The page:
LEO LEO: Literacy Education Online

General Strategies for Revising & Editing on Computers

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Revising "On Screen" vs. Revising "On Paper"

Avoid doing a lot of revising on screen. When you write on a computer, what you see--your "window on the text"--is quite small even if you have a large monitor (17-20"). When you're working with hard copy, your "window" is larger, at minimum 8 1/2 x 11" and possibly larger if you lay out pages next to one another. Because the "window" is smaller when you're writing on a computer, re-envisioning a whole piece of writing or large chunks of writing tends to be difficult and unproductive on screen. In fact, numerous research studies show that text revised on screen tends to be digressive, unfocused, chattier, and less concise.

To compensate for the small computer monitor "window," always print out a double-spaced copy of your draft for major revisions and reorganization. Also print hard copy for editing: letters on a screen are fluid and hard to see with accuracy, and editing from print copy will enable you to catch more easily omitted words, comma and grammar errors, and other sentence-level mistakes.

Using Spell Checkers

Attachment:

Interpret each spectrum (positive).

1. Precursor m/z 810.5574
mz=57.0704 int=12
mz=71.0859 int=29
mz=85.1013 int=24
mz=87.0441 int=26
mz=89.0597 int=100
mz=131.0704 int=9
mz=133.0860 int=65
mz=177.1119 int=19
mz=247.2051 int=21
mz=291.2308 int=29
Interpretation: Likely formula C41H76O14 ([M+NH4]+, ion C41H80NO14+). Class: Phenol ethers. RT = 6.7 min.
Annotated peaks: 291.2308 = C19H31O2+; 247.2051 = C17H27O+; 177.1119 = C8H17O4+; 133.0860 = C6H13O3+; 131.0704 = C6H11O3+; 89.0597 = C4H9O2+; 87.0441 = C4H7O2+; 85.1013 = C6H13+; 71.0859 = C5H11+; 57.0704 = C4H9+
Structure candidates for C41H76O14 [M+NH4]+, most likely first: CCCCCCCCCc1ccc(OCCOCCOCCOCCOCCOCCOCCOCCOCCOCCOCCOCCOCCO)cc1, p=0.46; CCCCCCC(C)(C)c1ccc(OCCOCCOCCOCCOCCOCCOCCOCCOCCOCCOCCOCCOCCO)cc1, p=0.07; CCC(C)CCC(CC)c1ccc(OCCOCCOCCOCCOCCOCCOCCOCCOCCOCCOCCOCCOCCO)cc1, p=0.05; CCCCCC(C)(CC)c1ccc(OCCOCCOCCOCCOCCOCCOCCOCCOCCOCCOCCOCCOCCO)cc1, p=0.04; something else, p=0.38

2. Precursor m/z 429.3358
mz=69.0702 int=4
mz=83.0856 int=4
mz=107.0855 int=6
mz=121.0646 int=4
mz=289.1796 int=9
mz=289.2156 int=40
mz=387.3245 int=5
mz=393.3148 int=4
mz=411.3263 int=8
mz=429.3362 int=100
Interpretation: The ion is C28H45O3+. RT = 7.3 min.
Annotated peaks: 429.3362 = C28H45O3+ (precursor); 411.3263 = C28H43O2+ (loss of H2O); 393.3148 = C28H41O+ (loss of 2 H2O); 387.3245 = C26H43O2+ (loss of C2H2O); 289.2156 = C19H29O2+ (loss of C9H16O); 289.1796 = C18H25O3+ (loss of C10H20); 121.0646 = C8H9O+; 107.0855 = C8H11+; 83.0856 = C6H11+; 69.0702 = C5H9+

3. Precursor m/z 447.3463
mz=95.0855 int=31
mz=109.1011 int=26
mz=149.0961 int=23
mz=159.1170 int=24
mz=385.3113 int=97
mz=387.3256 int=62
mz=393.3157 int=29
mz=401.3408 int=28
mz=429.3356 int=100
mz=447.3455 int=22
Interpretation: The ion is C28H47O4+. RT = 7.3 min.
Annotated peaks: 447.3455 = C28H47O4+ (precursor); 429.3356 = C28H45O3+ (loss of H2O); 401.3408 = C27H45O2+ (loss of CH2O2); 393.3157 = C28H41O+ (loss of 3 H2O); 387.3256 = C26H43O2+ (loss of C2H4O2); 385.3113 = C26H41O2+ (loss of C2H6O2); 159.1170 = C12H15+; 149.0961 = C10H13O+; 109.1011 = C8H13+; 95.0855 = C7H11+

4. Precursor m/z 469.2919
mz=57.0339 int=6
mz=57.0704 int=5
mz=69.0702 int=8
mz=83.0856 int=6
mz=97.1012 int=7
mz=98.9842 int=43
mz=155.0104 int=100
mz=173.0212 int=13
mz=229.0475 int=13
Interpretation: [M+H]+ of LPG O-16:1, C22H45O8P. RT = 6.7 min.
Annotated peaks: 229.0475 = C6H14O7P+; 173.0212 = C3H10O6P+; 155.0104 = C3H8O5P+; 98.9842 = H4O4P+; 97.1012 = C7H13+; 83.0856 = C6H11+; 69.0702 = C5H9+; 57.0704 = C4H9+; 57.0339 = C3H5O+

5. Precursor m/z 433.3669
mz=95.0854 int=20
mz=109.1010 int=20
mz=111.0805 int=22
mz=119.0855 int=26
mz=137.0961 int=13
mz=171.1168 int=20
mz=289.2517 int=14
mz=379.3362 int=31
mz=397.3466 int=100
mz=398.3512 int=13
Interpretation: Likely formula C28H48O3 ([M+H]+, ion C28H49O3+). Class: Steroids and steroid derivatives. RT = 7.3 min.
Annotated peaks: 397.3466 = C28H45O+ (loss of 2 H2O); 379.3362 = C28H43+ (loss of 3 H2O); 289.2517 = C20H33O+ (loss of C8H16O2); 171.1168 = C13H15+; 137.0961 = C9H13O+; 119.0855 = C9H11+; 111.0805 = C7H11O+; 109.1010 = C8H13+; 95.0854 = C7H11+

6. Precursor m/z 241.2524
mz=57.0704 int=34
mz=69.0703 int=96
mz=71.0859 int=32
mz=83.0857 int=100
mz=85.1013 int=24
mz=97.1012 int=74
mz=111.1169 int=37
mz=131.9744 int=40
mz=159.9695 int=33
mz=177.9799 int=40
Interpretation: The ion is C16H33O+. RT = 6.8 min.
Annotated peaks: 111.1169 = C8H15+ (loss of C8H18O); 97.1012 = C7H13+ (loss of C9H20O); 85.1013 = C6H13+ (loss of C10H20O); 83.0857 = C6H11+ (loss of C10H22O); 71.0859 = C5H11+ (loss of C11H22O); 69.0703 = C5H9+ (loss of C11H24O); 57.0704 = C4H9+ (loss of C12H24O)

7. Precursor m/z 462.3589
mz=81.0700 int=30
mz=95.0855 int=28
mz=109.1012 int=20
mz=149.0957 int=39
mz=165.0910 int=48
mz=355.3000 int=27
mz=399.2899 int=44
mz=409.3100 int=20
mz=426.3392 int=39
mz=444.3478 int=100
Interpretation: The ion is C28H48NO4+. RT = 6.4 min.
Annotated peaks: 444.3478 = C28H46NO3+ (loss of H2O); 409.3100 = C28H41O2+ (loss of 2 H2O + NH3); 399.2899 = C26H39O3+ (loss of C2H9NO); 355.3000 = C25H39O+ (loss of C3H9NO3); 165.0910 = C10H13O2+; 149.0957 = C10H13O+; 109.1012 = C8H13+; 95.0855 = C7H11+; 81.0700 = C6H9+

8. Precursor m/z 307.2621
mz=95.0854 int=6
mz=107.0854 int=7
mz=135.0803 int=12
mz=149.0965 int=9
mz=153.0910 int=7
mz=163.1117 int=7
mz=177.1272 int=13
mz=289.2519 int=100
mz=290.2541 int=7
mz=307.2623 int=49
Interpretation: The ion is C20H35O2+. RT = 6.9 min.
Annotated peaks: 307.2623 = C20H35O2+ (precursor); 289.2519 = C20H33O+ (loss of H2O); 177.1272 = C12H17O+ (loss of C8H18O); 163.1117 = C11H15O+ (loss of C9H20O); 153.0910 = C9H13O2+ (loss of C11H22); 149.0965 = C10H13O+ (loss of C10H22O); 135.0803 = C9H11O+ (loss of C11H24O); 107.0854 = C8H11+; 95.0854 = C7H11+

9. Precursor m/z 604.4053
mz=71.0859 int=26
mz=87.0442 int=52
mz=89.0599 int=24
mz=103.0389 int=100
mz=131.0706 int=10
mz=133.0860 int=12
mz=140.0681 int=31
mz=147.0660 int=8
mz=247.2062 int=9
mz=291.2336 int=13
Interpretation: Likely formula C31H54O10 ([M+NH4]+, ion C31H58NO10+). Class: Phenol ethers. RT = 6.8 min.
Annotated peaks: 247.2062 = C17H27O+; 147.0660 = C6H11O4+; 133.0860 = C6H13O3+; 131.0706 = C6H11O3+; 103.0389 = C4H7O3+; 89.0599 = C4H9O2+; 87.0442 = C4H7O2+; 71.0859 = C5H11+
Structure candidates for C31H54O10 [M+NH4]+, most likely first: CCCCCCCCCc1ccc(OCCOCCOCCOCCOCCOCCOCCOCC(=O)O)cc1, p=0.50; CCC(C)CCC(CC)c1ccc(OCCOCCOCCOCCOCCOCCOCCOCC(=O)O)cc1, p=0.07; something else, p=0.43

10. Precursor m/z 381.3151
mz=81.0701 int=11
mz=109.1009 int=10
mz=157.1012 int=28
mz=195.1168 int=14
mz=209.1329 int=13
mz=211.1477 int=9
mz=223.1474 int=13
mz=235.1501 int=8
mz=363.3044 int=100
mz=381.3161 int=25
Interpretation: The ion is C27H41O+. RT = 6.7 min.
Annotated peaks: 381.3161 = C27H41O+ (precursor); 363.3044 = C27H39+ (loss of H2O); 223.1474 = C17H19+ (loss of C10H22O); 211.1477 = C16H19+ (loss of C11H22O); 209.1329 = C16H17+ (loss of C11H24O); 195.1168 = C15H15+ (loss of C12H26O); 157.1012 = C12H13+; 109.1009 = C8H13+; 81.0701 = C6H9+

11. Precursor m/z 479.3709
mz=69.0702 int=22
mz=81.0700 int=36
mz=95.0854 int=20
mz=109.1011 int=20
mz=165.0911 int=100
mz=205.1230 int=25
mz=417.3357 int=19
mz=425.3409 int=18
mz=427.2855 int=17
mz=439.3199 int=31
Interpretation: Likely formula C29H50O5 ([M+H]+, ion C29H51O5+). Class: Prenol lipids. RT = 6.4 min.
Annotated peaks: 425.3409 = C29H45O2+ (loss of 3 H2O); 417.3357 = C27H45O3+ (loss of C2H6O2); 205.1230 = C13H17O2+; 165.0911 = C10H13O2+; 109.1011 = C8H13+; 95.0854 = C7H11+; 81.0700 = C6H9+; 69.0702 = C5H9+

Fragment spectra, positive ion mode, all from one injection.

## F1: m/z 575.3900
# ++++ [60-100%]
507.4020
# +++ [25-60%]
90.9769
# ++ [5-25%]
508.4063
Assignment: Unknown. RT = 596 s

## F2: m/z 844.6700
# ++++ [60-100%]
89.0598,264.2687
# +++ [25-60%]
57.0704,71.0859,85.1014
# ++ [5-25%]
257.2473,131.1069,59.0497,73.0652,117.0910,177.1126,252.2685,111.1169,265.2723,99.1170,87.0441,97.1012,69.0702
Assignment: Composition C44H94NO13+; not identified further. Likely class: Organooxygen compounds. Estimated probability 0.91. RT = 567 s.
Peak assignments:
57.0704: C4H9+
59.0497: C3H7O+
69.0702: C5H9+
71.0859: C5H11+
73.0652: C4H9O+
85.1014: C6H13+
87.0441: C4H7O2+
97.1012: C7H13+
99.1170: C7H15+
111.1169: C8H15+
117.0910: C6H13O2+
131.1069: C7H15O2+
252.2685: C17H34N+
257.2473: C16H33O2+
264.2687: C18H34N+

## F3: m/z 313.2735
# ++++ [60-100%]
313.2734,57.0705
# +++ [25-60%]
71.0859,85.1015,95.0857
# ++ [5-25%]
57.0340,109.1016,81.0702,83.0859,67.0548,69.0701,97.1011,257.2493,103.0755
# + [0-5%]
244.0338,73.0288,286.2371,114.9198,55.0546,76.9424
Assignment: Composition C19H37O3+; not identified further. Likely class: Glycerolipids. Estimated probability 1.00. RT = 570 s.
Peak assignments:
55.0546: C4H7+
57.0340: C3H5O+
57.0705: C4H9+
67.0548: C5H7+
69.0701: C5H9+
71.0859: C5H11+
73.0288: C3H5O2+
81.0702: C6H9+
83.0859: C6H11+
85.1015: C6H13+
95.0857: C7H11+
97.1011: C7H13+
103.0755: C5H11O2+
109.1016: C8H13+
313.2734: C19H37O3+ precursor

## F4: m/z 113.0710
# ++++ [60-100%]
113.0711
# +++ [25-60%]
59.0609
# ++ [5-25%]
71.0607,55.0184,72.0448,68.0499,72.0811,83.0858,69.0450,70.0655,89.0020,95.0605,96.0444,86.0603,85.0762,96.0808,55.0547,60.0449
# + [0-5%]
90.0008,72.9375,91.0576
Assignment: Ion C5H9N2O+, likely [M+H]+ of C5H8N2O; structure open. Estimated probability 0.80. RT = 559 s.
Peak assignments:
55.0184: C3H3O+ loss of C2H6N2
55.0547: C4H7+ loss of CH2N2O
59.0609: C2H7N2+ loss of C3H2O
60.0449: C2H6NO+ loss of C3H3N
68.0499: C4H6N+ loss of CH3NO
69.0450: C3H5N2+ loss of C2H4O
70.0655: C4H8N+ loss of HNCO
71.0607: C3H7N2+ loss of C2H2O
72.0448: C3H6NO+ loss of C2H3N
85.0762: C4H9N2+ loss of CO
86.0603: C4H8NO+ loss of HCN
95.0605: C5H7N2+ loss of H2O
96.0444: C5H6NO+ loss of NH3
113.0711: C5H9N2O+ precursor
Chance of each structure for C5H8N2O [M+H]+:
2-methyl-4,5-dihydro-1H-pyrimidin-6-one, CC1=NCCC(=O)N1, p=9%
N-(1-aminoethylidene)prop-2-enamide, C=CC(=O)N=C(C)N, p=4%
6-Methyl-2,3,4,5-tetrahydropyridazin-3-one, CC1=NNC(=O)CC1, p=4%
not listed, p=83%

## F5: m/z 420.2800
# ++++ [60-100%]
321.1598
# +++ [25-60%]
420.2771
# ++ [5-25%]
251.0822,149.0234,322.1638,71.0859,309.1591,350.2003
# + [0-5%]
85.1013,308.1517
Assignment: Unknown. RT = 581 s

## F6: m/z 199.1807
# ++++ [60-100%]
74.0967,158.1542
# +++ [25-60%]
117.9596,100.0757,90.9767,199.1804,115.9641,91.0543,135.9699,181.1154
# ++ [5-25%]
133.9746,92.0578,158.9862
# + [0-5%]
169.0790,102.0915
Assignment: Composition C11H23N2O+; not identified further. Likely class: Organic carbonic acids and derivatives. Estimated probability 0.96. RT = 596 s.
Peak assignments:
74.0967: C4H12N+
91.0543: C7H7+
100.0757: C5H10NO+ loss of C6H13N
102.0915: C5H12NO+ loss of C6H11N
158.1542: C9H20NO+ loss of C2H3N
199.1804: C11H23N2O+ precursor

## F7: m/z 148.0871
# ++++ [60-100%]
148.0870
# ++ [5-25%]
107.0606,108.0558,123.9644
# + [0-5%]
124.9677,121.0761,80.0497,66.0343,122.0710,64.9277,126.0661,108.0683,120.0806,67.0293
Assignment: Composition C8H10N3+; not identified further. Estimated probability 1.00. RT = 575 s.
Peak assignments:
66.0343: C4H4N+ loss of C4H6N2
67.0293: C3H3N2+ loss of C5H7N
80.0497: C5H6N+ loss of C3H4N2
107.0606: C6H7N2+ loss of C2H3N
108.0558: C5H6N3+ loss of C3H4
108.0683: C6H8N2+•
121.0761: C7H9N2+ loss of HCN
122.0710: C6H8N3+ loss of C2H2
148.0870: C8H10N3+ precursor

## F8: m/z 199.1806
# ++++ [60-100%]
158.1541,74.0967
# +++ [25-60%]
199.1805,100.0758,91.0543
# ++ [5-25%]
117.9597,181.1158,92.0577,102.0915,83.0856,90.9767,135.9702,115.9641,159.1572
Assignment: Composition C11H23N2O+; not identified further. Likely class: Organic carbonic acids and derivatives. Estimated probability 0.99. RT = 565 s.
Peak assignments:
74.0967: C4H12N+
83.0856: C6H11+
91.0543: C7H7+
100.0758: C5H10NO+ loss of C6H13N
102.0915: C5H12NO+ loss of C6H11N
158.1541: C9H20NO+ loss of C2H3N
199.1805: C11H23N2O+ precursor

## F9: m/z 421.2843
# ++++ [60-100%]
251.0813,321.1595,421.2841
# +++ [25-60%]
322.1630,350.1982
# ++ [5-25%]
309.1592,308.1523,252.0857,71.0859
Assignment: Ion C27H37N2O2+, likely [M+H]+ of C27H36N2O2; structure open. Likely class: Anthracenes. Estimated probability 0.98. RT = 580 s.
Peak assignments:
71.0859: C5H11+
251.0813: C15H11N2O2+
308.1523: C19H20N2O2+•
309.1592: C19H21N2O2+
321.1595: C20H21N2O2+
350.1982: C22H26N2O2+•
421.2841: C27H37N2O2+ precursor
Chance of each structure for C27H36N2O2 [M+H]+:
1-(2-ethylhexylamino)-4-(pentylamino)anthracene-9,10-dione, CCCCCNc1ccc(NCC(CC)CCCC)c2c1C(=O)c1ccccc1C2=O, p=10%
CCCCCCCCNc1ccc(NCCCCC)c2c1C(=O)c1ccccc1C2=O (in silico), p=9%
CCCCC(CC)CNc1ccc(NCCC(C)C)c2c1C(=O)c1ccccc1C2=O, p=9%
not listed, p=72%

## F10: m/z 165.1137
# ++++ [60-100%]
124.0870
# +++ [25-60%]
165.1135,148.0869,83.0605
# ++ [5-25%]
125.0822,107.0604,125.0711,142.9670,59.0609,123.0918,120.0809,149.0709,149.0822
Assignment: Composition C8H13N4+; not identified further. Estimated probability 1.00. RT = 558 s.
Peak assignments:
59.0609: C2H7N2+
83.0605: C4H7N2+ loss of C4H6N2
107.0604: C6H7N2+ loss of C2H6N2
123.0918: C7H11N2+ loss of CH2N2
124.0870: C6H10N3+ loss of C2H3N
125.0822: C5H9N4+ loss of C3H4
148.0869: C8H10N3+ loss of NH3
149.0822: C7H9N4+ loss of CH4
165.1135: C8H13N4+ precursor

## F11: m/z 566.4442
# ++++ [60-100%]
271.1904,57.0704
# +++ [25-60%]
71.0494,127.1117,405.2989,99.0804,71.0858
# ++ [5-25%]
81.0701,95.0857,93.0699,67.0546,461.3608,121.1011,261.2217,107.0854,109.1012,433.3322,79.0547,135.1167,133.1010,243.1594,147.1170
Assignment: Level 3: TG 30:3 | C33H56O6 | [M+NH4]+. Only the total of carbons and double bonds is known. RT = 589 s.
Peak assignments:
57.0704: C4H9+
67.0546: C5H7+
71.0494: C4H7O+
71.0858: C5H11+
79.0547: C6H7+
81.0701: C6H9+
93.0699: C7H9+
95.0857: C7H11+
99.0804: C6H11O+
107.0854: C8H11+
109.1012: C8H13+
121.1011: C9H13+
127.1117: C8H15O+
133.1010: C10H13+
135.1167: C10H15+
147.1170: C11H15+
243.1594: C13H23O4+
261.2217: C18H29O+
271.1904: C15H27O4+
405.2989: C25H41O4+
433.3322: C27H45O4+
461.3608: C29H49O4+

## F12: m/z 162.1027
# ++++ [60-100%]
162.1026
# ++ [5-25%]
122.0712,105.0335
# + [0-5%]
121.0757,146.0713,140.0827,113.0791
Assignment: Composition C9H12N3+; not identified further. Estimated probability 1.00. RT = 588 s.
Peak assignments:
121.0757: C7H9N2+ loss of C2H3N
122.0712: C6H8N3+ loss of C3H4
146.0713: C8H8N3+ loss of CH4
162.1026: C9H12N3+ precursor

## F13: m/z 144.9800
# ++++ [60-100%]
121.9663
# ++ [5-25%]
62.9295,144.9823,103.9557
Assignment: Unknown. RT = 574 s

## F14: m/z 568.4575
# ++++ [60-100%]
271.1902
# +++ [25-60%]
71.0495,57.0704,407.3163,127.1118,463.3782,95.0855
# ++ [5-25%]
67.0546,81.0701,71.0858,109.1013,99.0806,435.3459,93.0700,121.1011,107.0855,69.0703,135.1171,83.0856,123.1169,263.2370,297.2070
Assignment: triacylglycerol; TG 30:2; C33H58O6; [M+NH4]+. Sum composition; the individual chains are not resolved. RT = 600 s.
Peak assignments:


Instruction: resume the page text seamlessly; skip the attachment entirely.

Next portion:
Spell checkers can be wonderful resources if used consistently and carefully. Make spell checking a habitual part of your process; for example, spell check right before you print every time to ensure that each document you send out has been scanned for spelling and repeated words. Also, make sure that spell checking does that job you want it to by:

Using the Search & Replace Feature

Any word processing program you might use will have a search and replace function that enables you to scan your text for specific words, phrases, or punctuation marks. Once you have a complete draft, use this search and replace function to look in a systematic way for misused words or phrases, punctuation errors, and wordiness patterns. Saving this search and replace process for the editing phase will allow you to concentrate when drafting on your goals, your readers, the line of your argument--in other words, to focus on communicating your meaning effectively.

You can use the search and replace feature to catch several types of errors:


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© 2000 The Write Place
LEO:  Literacy Education Online

The print handout was revised and then redesigned for the Web by Thomas Tate for the Write Place, St. Cloud State University, St. Cloud, Minnesota, and may be copied for educational purposes only. If you copy this document, please include our copyright notice and the name of the writer; if you revise it, please add your name to the list of writers.

Last update: 25 May 2000

URL: http://leo.stcloudstate.edu/acadwrite/computerediting.html